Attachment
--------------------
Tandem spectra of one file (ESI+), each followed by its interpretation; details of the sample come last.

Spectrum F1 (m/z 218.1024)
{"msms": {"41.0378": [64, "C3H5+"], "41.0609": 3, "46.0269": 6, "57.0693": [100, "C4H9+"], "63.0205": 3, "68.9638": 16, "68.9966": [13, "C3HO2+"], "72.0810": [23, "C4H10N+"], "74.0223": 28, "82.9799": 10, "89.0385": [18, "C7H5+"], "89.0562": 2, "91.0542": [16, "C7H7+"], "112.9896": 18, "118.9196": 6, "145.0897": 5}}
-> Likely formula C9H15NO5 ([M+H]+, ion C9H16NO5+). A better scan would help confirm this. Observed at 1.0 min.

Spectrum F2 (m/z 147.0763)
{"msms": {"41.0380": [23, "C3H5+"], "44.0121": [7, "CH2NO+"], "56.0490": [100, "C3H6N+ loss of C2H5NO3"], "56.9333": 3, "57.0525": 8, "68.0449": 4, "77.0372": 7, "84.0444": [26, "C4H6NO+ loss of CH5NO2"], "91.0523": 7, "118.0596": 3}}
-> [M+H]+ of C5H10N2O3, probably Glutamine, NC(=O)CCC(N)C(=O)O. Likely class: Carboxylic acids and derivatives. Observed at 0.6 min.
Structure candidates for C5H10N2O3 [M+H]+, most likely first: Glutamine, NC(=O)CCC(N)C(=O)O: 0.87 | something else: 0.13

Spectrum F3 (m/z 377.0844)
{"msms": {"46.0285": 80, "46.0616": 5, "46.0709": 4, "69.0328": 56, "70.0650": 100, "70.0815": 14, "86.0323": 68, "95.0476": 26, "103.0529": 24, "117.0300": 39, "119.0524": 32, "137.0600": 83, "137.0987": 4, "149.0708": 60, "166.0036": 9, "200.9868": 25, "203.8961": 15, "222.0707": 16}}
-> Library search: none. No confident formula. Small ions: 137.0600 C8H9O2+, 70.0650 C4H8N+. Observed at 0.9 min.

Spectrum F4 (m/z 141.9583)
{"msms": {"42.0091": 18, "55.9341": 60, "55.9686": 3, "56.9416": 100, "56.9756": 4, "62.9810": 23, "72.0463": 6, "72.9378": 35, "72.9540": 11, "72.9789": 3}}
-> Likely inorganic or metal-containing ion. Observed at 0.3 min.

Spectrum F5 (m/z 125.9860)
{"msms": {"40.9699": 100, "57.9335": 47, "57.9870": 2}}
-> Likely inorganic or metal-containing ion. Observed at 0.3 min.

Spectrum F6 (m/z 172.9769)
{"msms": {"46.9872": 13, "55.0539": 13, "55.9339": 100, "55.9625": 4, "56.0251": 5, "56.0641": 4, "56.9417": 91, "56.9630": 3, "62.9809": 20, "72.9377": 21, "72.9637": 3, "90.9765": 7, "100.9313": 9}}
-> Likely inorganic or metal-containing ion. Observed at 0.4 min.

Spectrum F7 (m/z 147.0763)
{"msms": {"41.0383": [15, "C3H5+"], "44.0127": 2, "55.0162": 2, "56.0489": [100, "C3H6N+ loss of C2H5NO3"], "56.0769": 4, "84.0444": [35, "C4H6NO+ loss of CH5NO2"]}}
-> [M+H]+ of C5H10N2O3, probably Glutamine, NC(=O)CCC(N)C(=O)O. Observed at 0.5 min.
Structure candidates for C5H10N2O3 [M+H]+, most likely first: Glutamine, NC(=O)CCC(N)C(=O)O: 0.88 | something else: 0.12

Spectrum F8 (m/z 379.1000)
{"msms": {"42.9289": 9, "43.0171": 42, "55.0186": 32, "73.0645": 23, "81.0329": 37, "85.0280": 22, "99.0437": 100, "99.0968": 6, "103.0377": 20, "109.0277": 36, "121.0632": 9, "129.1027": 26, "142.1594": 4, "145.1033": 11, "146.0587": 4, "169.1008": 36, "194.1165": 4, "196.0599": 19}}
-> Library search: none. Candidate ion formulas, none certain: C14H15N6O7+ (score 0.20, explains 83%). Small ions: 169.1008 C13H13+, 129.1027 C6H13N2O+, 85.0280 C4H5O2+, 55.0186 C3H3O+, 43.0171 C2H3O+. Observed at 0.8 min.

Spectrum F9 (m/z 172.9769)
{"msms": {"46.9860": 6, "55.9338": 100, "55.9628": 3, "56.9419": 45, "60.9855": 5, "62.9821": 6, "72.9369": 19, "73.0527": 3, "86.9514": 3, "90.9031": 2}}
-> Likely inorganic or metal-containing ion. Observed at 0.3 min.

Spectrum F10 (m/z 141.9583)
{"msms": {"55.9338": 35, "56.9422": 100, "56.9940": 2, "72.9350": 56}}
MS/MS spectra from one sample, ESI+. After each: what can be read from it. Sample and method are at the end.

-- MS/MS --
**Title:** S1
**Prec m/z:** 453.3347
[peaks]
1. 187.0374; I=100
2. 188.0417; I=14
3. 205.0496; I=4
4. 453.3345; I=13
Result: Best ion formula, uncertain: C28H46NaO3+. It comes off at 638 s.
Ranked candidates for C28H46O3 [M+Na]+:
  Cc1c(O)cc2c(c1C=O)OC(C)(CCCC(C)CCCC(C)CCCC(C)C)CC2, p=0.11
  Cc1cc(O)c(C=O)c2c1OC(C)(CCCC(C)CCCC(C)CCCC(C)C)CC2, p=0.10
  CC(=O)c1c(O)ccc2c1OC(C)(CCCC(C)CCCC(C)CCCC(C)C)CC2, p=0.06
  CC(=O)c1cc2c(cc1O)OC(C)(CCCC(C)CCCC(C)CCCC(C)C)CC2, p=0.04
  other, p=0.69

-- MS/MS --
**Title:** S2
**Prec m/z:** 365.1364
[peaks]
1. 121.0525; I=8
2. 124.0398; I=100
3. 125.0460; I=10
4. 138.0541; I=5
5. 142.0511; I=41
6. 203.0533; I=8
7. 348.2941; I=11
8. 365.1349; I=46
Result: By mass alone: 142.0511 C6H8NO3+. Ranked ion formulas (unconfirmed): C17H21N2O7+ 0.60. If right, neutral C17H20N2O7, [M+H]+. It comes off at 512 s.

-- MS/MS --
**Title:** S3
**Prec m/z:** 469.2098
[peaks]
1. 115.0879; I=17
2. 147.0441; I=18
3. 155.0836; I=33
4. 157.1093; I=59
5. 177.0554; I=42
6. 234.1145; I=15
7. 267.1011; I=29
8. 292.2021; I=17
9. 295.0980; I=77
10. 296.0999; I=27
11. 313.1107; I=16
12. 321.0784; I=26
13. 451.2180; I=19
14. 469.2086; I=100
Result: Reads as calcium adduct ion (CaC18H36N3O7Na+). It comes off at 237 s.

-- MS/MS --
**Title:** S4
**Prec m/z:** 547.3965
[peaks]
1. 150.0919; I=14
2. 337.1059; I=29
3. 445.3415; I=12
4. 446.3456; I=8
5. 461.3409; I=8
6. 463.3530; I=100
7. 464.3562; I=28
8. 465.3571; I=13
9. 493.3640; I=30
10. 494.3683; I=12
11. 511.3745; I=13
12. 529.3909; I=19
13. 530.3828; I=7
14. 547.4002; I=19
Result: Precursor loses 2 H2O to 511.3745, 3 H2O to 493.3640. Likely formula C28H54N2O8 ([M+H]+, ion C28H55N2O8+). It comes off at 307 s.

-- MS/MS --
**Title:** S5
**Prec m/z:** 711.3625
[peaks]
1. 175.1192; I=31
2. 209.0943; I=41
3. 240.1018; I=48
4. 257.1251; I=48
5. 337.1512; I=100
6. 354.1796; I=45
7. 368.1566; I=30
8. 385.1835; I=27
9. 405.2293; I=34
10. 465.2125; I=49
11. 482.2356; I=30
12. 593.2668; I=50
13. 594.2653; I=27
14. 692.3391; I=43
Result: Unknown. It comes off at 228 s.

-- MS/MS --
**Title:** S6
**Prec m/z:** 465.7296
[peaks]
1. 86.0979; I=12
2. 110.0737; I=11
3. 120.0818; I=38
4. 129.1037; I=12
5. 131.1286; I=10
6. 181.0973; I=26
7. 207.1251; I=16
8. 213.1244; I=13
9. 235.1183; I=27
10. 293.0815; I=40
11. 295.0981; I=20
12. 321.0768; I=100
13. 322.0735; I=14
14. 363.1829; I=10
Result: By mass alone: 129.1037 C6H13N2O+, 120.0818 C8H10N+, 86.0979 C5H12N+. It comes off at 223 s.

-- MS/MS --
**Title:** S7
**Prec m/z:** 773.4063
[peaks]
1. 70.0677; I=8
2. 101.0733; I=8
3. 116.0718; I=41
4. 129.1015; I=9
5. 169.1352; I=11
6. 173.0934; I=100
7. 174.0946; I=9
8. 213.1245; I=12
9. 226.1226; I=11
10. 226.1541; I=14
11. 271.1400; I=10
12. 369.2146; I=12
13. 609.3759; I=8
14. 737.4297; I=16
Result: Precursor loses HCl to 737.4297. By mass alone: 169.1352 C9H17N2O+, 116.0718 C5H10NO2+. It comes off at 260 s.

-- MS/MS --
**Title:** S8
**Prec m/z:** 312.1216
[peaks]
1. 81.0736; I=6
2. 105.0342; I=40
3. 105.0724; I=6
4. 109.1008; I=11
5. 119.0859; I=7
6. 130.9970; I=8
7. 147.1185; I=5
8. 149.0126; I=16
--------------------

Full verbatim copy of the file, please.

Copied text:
Tandem spectra of one file (ESI+), each followed by its interpretation; details of the sample come last.

Spectrum F1 (m/z 218.1024)
{"msms": {"41.0378": [64, "C3H5+"], "41.0609": 3, "46.0269": 6, "57.0693": [100, "C4H9+"], "63.0205": 3, "68.9638": 16, "68.9966": [13, "C3HO2+"], "72.0810": [23, "C4H10N+"], "74.0223": 28, "82.9799": 10, "89.0385": [18, "C7H5+"], "89.0562": 2, "91.0542": [16, "C7H7+"], "112.9896": 18, "118.9196": 6, "145.0897": 5}}
-> Likely formula C9H15NO5 ([M+H]+, ion C9H16NO5+). A better scan would help confirm this. Observed at 1.0 min.

Spectrum F2 (m/z 147.0763)
{"msms": {"41.0380": [23, "C3H5+"], "44.0121": [7, "CH2NO+"], "56.0490": [100, "C3H6N+ loss of C2H5NO3"], "56.9333": 3, "57.0525": 8, "68.0449": 4, "77.0372": 7, "84.0444": [26, "C4H6NO+ loss of CH5NO2"], "91.0523": 7, "118.0596": 3}}
-> [M+H]+ of C5H10N2O3, probably Glutamine, NC(=O)CCC(N)C(=O)O. Likely class: Carboxylic acids and derivatives. Observed at 0.6 min.
Structure candidates for C5H10N2O3 [M+H]+, most likely first: Glutamine, NC(=O)CCC(N)C(=O)O: 0.87 | something else: 0.13

Spectrum F3 (m/z 377.0844)
{"msms": {"46.0285": 80, "46.0616": 5, "46.0709": 4, "69.0328": 56, "70.0650": 100, "70.0815": 14, "86.0323": 68, "95.0476": 26, "103.0529": 24, "117.0300": 39, "119.0524": 32, "137.0600": 83, "137.0987": 4, "149.0708": 60, "166.0036": 9, "200.9868": 25, "203.8961": 15, "222.0707": 16}}
-> Library search: none. No confident formula. Small ions: 137.0600 C8H9O2+, 70.0650 C4H8N+. Observed at 0.9 min.

Spectrum F4 (m/z 141.9583)
{"msms": {"42.0091": 18, "55.9341": 60, "55.9686": 3, "56.9416": 100, "56.9756": 4, "62.9810": 23, "72.0463": 6, "72.9378": 35, "72.9540": 11, "72.9789": 3}}
-> Likely inorganic or metal-containing ion. Observed at 0.3 min.

Spectrum F5 (m/z 125.9860)
{"msms": {"40.9699": 100, "57.9335": 47, "57.9870": 2}}
-> Likely inorganic or metal-containing ion. Observed at 0.3 min.

Spectrum F6 (m/z 172.9769)
{"msms": {"46.9872": 13, "55.0539": 13, "55.9339": 100, "55.9625": 4, "56.0251": 5, "56.0641": 4, "56.9417": 91, "56.9630": 3, "62.9809": 20, "72.9377": 21, "72.9637": 3, "90.9765": 7, "100.9313": 9}}
-> Likely inorganic or metal-containing ion. Observed at 0.4 min.

Spectrum F7 (m/z 147.0763)
{"msms": {"41.0383": [15, "C3H5+"], "44.0127": 2, "55.0162": 2, "56.0489": [100, "C3H6N+ loss of C2H5NO3"], "56.0769": 4, "84.0444": [35, "C4H6NO+ loss of CH5NO2"]}}
-> [M+H]+ of C5H10N2O3, probably Glutamine, NC(=O)CCC(N)C(=O)O. Observed at 0.5 min.
Structure candidates for C5H10N2O3 [M+H]+, most likely first: Glutamine, NC(=O)CCC(N)C(=O)O: 0.88 | something else: 0.12

Spectrum F8 (m/z 379.1000)
{"msms": {"42.9289": 9, "43.0171": 42, "55.0186": 32, "73.0645": 23, "81.0329": 37, "85.0280": 22, "99.0437": 100, "99.0968": 6, "103.0377": 20, "109.0277": 36, "121.0632": 9, "129.1027": 26, "142.1594": 4, "145.1033": 11, "146.0587": 4, "169.1008": 36, "194.1165": 4, "196.0599": 19}}
-> Library search: none. Candidate ion formulas, none certain: C14H15N6O7+ (score 0.20, explains 83%). Small ions: 169.1008 C13H13+, 129.1027 C6H13N2O+, 85.0280 C4H5O2+, 55.0186 C3H3O+, 43.0171 C2H3O+. Observed at 0.8 min.

Spectrum F9 (m/z 172.9769)
{"msms": {"46.9860": 6, "55.9338": 100, "55.9628": 3, "56.9419": 45, "60.9855": 5, "62.9821": 6, "72.9369": 19, "73.0527": 3, "86.9514": 3, "90.9031": 2}}
-> Likely inorganic or metal-containing ion. Observed at 0.3 min.

Spectrum F10 (m/z 141.9583)
{"msms": {"55.9338": 35, "56.9422": 100, "56.9940": 2, "72.9350": 56}}
MS/MS spectra from one sample, ESI+. After each: what can be read from it. Sample and method are at the end.

-- MS/MS --
**Title:** S1
**Prec m/z:** 453.3347
[peaks]
1. 187.0374; I=100
2. 188.0417; I=14
3. 205.0496; I=4
4. 453.3345; I=13
Result: Best ion formula, uncertain: C28H46NaO3+. It comes off at 638 s.
Ranked candidates for C28H46O3 [M+Na]+:
  Cc1c(O)cc2c(c1C=O)OC(C)(CCCC(C)CCCC(C)CCCC(C)C)CC2, p=0.11
  Cc1cc(O)c(C=O)c2c1OC(C)(CCCC(C)CCCC(C)CCCC(C)C)CC2, p=0.10
  CC(=O)c1c(O)ccc2c1OC(C)(CCCC(C)CCCC(C)CCCC(C)C)CC2, p=0.06
  CC(=O)c1cc2c(cc1O)OC(C)(CCCC(C)CCCC(C)CCCC(C)C)CC2, p=0.04
  other, p=0.69

-- MS/MS --
**Title:** S2
**Prec m/z:** 365.1364
[peaks]
1. 121.0525; I=8
2. 124.0398; I=100
3. 125.0460; I=10
4. 138.0541; I=5
5. 142.0511; I=41
6. 203.0533; I=8
7. 348.2941; I=11
8. 365.1349; I=46
Result: By mass alone: 142.0511 C6H8NO3+. Ranked ion formulas (unconfirmed): C17H21N2O7+ 0.60. If right, neutral C17H20N2O7, [M+H]+. It comes off at 512 s.

-- MS/MS --
**Title:** S3
**Prec m/z:** 469.2098
[peaks]
1. 115.0879; I=17
2. 147.0441; I=18
3. 155.0836; I=33
4. 157.1093; I=59
5. 177.0554; I=42
6. 234.1145; I=15
7. 267.1011; I=29
8. 292.2021; I=17
9. 295.0980; I=77
10. 296.0999; I=27
11. 313.1107; I=16
12. 321.0784; I=26
13. 451.2180; I=19
14. 469.2086; I=100
Result: Reads as calcium adduct ion (CaC18H36N3O7Na+). It comes off at 237 s.

-- MS/MS --
**Title:** S4
**Prec m/z:** 547.3965
[peaks]
1. 150.0919; I=14
2. 337.1059; I=29
3. 445.3415; I=12
4. 446.3456; I=8
5. 461.3409; I=8
6. 463.3530; I=100
7. 464.3562; I=28
8. 465.3571; I=13
9. 493.3640; I=30
10. 494.3683; I=12
11. 511.3745; I=13
12. 529.3909; I=19
13. 530.3828; I=7
14. 547.4002; I=19
Result: Precursor loses 2 H2O to 511.3745, 3 H2O to 493.3640. Likely formula C28H54N2O8 ([M+H]+, ion C28H55N2O8+). It comes off at 307 s.

-- MS/MS --
**Title:** S5
**Prec m/z:** 711.3625
[peaks]
1. 175.1192; I=31
2. 209.0943; I=41
3. 240.1018; I=48
4. 257.1251; I=48
5. 337.1512; I=100
6. 354.1796; I=45
7. 368.1566; I=30
8. 385.1835; I=27
9. 405.2293; I=34
10. 465.2125; I=49
11. 482.2356; I=30
12. 593.2668; I=50
13. 594.2653; I=27
14. 692.3391; I=43
Result: Unknown. It comes off at 228 s.

-- MS/MS --
**Title:** S6
**Prec m/z:** 465.7296
[peaks]
1. 86.0979; I=12
2. 110.0737; I=11
3. 120.0818; I=38
4. 129.1037; I=12
5. 131.1286; I=10
6. 181.0973; I=26
7. 207.1251; I=16
8. 213.1244; I=13
9. 235.1183; I=27
10. 293.0815; I=40
11. 295.0981; I=20
12. 321.0768; I=100
13. 322.0735; I=14
14. 363.1829; I=10
Result: By mass alone: 129.1037 C6H13N2O+, 120.0818 C8H10N+, 86.0979 C5H12N+. It comes off at 223 s.

-- MS/MS --
**Title:** S7
**Prec m/z:** 773.4063
[peaks]
1. 70.0677; I=8
2. 101.0733; I=8
3. 116.0718; I=41
4. 129.1015; I=9
5. 169.1352; I=11
6. 173.0934; I=100
7. 174.0946; I=9
8. 213.1245; I=12
9. 226.1226; I=11
10. 226.1541; I=14
11. 271.1400; I=10
12. 369.2146; I=12
13. 609.3759; I=8
14. 737.4297; I=16
Result: Precursor loses HCl to 737.4297. By mass alone: 169.1352 C9H17N2O+, 116.0718 C5H10NO2+. It comes off at 260 s.

-- MS/MS --
**Title:** S8
**Prec m/z:** 312.1216
[peaks]
1. 81.0736; I=6
2. 105.0342; I=40
3. 105.0724; I=6
4. 109.1008; I=11
5. 119.0859; I=7
6. 130.9970; I=8
7. 147.1185; I=5
8. 149.0126; I=16